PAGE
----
Three years behind schedule, the move from legacy IDENT to the new Amazon-hosted HART system is now slated for the end of 2021.
The Homeland Security Department has been poised for three years to transition its aged biometrics program to a new, cloud-based system but has yet to make the jump, leading to cost overruns and limiting law enforcement’s access.
The department is in the process of moving all of its biometric databases and apps from the legacy Automated Biometric Identification System, or IDENT—originally developed in 1994—to the Homeland Advanced Recognition Technology, or HART, system, which will be hosted in a cloud environment managed by Amazon Web Services.
“The HART program is significantly behind schedule and has exceeded its most recent cost estimate,” according to a Government Accountability Office report. “Specifically, while DHS originally planned to implement the entire system by 2021, no increments of the program had been deployed as of April 2021.”
The transition was split into four “increments,” with Increment 1 originally expected to progress by the end of fiscal 2020, according to privacy documents published last year. As the COVID-19 pandemic hit last spring, a DHS spokesperson told Nextgov the schedule would likely be pushed out further.
Now, according to GAO, that migration is now expected to happen by the end of calendar 2021, three years from the initial planned deployment for HART.
“Currently estimated to cost $4.3 billion in total, DHS plans to deploy increment 1 of the program in December 2021 and expects to implement later increments in 2022 and 2024,” GAO wrote.
After that first phase is complete, DHS plans to retire IDENT and establish HART as the primary biometrics system for the entire department, as well as partner agencies like the Justice and State departments.
The new system is expected to function the same as IDENT, including the ability to match biometric indicators like face, iris and fingerprints to other forms of identity, like Social Security numbers and immigration registration numbers. However, with the new cloud-based architecture, the system will be “designed for scalability to address projected growth in identity and image data volumes and to accommodate any needs associated with larger files,” according to the 2020 privacy impact assessment.
The program is also already over budget, GAO reports.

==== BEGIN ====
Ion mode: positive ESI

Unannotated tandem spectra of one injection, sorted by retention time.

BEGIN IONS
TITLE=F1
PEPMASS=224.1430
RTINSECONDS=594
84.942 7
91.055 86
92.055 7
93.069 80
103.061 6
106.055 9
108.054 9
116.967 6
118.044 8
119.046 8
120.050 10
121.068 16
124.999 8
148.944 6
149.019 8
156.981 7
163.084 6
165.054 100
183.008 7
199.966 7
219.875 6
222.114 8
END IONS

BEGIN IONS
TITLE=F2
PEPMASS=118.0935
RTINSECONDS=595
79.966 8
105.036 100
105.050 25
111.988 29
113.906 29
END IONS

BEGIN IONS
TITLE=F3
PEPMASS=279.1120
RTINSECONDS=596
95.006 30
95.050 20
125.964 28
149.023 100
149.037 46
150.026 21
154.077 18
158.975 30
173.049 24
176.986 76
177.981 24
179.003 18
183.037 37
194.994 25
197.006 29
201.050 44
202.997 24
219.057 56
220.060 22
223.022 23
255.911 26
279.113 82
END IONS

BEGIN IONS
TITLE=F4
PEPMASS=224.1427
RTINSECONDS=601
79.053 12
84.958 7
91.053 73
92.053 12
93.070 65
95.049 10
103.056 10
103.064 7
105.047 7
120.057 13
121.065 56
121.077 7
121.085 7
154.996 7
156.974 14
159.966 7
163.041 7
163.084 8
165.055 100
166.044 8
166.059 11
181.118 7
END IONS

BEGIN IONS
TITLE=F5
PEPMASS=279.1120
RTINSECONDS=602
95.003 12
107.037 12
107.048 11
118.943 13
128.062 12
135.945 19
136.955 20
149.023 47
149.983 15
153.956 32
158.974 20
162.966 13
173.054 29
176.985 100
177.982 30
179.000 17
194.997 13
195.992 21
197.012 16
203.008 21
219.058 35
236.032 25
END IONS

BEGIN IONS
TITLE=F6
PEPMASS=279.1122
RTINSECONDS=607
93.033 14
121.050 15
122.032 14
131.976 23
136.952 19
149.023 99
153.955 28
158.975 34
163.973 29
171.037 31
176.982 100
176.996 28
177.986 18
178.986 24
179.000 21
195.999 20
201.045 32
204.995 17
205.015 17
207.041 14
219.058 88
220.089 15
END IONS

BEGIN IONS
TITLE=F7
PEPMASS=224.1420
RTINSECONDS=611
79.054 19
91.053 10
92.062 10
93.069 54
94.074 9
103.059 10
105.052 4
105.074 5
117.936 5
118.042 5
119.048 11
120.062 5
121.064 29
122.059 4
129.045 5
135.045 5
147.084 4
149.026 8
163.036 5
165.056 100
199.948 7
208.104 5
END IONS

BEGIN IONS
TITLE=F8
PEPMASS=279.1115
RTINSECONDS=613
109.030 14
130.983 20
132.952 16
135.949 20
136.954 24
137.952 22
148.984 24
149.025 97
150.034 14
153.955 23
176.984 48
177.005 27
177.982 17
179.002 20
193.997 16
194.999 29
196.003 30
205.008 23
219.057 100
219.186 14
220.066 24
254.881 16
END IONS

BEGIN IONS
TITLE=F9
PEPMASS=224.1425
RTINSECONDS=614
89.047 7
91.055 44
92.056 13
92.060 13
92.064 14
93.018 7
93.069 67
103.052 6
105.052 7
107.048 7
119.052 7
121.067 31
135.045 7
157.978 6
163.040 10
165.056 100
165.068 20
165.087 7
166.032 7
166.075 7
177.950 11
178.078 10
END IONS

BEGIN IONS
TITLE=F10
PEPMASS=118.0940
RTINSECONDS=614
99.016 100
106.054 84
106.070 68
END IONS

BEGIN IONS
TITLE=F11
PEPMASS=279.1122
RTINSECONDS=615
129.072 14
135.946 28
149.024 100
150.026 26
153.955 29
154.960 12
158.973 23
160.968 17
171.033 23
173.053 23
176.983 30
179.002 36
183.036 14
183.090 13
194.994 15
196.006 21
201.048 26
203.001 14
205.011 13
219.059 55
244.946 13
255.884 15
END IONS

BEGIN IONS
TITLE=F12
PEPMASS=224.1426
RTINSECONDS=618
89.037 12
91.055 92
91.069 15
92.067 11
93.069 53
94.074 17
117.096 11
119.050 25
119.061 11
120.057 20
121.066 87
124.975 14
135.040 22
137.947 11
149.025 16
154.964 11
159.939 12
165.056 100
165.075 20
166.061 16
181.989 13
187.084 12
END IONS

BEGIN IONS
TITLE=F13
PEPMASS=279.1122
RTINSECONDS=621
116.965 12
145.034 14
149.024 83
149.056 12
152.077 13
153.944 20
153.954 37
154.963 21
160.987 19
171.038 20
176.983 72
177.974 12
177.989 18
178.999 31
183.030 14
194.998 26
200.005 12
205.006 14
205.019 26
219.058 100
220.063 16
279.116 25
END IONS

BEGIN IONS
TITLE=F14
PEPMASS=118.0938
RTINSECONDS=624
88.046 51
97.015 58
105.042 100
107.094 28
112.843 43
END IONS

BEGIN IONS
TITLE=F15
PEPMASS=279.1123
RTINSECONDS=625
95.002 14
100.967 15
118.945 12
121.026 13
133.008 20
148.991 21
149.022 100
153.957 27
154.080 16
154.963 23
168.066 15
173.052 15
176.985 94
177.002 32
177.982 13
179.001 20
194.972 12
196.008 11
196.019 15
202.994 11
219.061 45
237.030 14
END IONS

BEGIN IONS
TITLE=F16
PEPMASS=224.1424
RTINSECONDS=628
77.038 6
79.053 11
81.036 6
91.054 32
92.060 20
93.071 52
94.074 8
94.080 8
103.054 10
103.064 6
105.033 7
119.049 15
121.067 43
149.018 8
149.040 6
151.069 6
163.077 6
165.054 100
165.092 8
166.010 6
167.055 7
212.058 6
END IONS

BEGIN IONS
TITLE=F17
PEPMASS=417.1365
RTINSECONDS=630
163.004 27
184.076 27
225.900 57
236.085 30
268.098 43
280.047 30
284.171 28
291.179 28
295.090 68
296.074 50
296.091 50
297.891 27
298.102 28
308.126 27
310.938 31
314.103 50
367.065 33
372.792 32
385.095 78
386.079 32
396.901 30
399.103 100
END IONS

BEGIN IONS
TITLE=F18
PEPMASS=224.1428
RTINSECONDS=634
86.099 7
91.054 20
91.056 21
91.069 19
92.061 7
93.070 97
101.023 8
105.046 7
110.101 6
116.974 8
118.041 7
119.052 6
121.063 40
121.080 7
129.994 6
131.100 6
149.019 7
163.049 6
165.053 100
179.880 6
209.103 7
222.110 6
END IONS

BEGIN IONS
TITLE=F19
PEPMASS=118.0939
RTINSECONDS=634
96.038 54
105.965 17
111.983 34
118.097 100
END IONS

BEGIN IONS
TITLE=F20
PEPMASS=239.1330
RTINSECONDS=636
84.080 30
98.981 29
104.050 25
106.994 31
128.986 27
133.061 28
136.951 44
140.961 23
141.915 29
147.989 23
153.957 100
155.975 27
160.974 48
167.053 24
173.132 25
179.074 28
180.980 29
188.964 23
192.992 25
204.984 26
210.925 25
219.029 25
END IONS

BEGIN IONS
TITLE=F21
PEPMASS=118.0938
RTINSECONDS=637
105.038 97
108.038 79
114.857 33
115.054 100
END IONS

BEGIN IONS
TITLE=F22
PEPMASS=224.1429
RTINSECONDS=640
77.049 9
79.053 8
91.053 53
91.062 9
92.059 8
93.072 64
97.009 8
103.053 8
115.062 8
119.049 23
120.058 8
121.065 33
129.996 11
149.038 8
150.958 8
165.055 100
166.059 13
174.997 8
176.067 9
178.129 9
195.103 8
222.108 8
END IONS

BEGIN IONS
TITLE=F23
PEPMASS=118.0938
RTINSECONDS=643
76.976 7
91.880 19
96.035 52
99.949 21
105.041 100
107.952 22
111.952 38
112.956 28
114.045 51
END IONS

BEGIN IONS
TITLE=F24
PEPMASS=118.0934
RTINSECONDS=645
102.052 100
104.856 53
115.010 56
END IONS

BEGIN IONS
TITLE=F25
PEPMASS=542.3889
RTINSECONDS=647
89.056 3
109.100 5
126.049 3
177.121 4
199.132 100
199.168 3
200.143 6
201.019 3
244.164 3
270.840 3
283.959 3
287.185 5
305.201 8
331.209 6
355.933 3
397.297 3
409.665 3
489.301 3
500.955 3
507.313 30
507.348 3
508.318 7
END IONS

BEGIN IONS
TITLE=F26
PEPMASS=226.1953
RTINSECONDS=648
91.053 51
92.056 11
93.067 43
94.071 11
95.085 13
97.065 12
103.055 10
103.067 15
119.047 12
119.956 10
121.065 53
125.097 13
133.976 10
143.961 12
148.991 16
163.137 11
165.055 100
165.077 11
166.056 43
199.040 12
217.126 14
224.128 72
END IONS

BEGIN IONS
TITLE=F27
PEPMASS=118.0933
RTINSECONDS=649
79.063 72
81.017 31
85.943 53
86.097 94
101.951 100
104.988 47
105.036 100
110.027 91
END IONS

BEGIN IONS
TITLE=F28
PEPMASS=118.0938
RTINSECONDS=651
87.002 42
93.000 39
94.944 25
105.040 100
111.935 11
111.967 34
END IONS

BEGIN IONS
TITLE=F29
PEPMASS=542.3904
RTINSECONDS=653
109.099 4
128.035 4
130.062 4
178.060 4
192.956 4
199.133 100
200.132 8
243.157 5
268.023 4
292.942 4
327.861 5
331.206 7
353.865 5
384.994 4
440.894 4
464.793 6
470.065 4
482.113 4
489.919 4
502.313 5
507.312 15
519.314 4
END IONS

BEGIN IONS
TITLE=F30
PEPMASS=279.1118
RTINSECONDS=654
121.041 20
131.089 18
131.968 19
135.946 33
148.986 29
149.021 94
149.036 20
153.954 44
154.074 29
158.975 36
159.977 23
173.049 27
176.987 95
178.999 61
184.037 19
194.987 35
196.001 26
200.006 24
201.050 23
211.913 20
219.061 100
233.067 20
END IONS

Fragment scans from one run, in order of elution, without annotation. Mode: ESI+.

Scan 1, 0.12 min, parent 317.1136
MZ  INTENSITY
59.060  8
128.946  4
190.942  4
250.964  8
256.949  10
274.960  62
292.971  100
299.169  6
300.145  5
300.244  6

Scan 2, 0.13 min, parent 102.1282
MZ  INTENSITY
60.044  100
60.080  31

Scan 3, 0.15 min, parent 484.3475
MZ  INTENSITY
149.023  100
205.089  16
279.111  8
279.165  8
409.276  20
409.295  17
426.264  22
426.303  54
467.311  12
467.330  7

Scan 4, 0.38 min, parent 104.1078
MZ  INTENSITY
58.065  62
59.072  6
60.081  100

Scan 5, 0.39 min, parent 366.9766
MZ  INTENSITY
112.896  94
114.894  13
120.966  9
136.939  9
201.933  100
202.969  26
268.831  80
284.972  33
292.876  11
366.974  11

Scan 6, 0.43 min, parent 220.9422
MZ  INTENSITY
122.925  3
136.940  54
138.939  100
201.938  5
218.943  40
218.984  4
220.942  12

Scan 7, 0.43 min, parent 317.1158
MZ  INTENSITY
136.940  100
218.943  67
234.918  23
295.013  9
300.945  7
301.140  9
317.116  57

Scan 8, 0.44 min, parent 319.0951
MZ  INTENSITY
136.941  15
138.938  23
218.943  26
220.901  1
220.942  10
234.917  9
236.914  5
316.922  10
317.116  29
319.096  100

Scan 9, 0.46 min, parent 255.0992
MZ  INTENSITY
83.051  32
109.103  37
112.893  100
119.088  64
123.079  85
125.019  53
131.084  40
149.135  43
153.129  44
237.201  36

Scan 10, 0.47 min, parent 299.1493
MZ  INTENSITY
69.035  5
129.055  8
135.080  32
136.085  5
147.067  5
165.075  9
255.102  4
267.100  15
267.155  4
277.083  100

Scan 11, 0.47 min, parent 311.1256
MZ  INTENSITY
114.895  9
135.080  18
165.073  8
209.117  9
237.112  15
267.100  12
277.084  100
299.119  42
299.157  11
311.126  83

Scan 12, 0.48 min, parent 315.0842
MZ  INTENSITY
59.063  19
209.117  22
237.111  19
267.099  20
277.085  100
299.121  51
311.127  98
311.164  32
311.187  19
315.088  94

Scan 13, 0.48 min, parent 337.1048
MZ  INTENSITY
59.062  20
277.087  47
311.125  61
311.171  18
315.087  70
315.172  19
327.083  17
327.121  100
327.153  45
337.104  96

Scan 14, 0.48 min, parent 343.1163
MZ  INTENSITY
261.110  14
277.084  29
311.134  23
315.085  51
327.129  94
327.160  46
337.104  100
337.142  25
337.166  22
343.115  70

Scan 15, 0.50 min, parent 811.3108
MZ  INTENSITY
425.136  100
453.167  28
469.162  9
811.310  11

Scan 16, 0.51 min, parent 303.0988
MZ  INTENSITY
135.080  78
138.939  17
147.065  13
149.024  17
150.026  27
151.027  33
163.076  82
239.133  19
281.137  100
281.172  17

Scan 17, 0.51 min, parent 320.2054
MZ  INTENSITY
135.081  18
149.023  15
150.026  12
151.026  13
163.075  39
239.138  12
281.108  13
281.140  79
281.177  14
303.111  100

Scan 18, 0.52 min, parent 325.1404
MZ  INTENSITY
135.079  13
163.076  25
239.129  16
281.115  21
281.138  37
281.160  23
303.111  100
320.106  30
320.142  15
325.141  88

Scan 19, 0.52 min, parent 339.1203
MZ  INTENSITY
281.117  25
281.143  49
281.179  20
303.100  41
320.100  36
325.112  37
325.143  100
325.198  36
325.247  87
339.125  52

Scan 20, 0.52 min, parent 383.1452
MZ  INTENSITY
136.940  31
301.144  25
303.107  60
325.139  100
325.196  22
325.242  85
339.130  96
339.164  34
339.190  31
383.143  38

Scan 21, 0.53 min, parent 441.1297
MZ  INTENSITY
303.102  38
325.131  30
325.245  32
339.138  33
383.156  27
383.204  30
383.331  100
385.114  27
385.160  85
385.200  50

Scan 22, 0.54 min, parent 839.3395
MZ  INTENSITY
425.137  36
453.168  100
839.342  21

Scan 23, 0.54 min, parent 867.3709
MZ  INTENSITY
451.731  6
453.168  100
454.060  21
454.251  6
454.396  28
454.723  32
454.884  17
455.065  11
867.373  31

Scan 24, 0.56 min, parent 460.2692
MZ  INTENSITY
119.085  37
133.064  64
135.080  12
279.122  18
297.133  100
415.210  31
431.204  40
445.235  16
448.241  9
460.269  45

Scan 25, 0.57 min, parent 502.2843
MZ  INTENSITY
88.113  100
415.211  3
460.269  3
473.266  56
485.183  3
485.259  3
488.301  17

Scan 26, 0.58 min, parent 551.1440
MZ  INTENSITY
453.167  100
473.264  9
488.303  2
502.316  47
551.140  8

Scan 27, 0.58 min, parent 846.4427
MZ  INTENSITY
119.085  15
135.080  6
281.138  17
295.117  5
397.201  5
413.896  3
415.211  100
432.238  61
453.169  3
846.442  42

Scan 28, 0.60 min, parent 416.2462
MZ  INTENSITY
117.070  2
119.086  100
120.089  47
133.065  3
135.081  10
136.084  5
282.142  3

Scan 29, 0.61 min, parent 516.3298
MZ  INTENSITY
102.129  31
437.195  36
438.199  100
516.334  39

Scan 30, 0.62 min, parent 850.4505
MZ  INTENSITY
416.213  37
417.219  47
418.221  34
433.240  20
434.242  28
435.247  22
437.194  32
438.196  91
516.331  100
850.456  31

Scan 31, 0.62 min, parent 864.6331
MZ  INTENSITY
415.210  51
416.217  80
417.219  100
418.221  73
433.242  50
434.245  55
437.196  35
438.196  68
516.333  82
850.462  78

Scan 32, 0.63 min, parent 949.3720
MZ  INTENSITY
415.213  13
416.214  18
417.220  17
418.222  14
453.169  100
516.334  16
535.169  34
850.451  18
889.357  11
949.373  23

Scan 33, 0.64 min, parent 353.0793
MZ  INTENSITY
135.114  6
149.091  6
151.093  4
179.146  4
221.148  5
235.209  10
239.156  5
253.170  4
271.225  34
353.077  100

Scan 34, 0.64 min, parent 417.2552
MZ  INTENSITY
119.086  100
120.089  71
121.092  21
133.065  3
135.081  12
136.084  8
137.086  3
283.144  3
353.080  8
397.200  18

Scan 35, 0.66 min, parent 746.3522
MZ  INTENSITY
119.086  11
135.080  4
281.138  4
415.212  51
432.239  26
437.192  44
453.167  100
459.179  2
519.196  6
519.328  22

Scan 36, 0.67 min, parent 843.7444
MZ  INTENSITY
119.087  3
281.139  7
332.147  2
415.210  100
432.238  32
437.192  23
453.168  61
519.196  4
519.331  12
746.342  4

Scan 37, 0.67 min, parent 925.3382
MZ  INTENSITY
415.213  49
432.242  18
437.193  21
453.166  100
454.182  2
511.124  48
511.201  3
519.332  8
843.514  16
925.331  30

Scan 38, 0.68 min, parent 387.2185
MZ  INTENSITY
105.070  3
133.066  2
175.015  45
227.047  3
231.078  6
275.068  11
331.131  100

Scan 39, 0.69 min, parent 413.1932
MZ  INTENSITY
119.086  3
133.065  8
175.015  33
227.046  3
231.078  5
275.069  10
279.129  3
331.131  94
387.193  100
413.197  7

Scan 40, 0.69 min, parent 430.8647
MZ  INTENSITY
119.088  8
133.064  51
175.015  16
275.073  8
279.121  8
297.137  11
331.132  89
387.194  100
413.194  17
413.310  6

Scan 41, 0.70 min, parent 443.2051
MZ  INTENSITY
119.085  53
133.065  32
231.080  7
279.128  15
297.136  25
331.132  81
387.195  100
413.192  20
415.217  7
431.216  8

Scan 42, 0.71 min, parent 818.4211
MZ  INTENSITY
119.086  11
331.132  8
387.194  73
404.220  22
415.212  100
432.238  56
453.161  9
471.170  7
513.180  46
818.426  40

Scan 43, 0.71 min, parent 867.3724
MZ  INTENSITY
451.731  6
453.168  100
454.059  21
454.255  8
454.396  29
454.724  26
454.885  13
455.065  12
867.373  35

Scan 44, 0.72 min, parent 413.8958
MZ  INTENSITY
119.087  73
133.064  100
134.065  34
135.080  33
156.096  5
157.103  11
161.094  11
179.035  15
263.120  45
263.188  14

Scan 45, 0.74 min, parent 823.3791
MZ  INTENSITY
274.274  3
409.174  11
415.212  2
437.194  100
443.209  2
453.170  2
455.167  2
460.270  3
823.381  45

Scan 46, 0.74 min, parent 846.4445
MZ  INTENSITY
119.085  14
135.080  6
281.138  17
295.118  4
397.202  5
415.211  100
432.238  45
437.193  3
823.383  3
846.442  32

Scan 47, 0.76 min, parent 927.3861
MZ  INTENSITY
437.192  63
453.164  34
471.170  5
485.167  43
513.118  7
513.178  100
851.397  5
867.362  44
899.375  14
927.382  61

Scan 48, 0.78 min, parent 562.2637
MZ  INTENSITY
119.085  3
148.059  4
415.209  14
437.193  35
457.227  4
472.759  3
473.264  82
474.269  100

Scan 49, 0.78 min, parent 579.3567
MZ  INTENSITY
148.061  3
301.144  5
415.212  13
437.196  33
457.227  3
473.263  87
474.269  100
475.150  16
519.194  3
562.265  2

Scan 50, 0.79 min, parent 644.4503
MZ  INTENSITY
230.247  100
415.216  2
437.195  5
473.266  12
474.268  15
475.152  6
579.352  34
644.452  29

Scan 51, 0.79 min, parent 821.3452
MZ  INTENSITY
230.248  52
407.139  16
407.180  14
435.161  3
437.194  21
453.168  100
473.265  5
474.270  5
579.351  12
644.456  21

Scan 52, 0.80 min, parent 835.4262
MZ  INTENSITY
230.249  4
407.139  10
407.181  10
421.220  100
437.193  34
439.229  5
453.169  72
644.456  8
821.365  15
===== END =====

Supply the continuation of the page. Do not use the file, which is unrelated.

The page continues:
DHS awarded a $95 million contract in 2017 to Northrop Grumman for the first two increments. Since that time, GAO notes the contract has been modified 12 times, increasing the cost to more than $143 million.
The cost of the entire program—all four increments—has also been a moving target. In 2019, program managers were able to lower the original estimate from $5.8 billion to around $3.9 billion “using a less expensive cloud-based solution, rather than DHS’s data centers,” the GAO report states.
“However, in May 2020, the HART program reported that it had breached the cost estimate,” auditors wrote, revising the projected lifecycle cost to $4.3 billion. That cost increase was, in part, a direct result of schedule overruns, DHS officials told GAO.
Further delays also prevent law enforcement from gaining access to the improved tools, GAO noted.
The Office of Biometric Identity Management’s “reliance on an overextended 27-year-old biometric identity management system to support national security, law enforcement, and immigration decisions, emphasizes the critical need for OBIM to ensure that further delays, cost overruns, and performance issues with the HART program are avoided,” the report states. “The delays and issues experienced by HART since 2017 have prolonged DHS’s and its partner agencies’ dependency on IDENT for at least an additional 3 years beyond the original plan.”
With so much money at stake and the timeline continuing to slip, the Office of the Chief Information Officer raised the project’s risk rating in May 2020 from low to high, triggering a TechStat review.
GAO auditors also noted the CIO added other risk management processes over the last year.
“Specifically, GAO found that HART had fully implemented four of seven risk management best practices and partially implemented the remaining three,” the report states. “For example, as of February 2021, the program had identified 49 active risks, including 15 related to cost and schedule and 17 related to technical issues.”
Officials only partially implemented three practices: creating and maintaining a risk management strategy, developing a risk mitigation plan and establishing a process for monitoring the status of each risk area on an ongoing basis.
Program managers also changed the structure of the rollout, combining Increments 3 and 4 into a single phase now called “future capabilities.”
GAO offered seven recommendations, “including that DHS update its policy to reflect the current IT program assessment process, and fully implement the risk management best practice related to monitoring the status of risks and mitigation plans.”
DHS officials agreed with all seven recommendations and offered timelines for meeting each.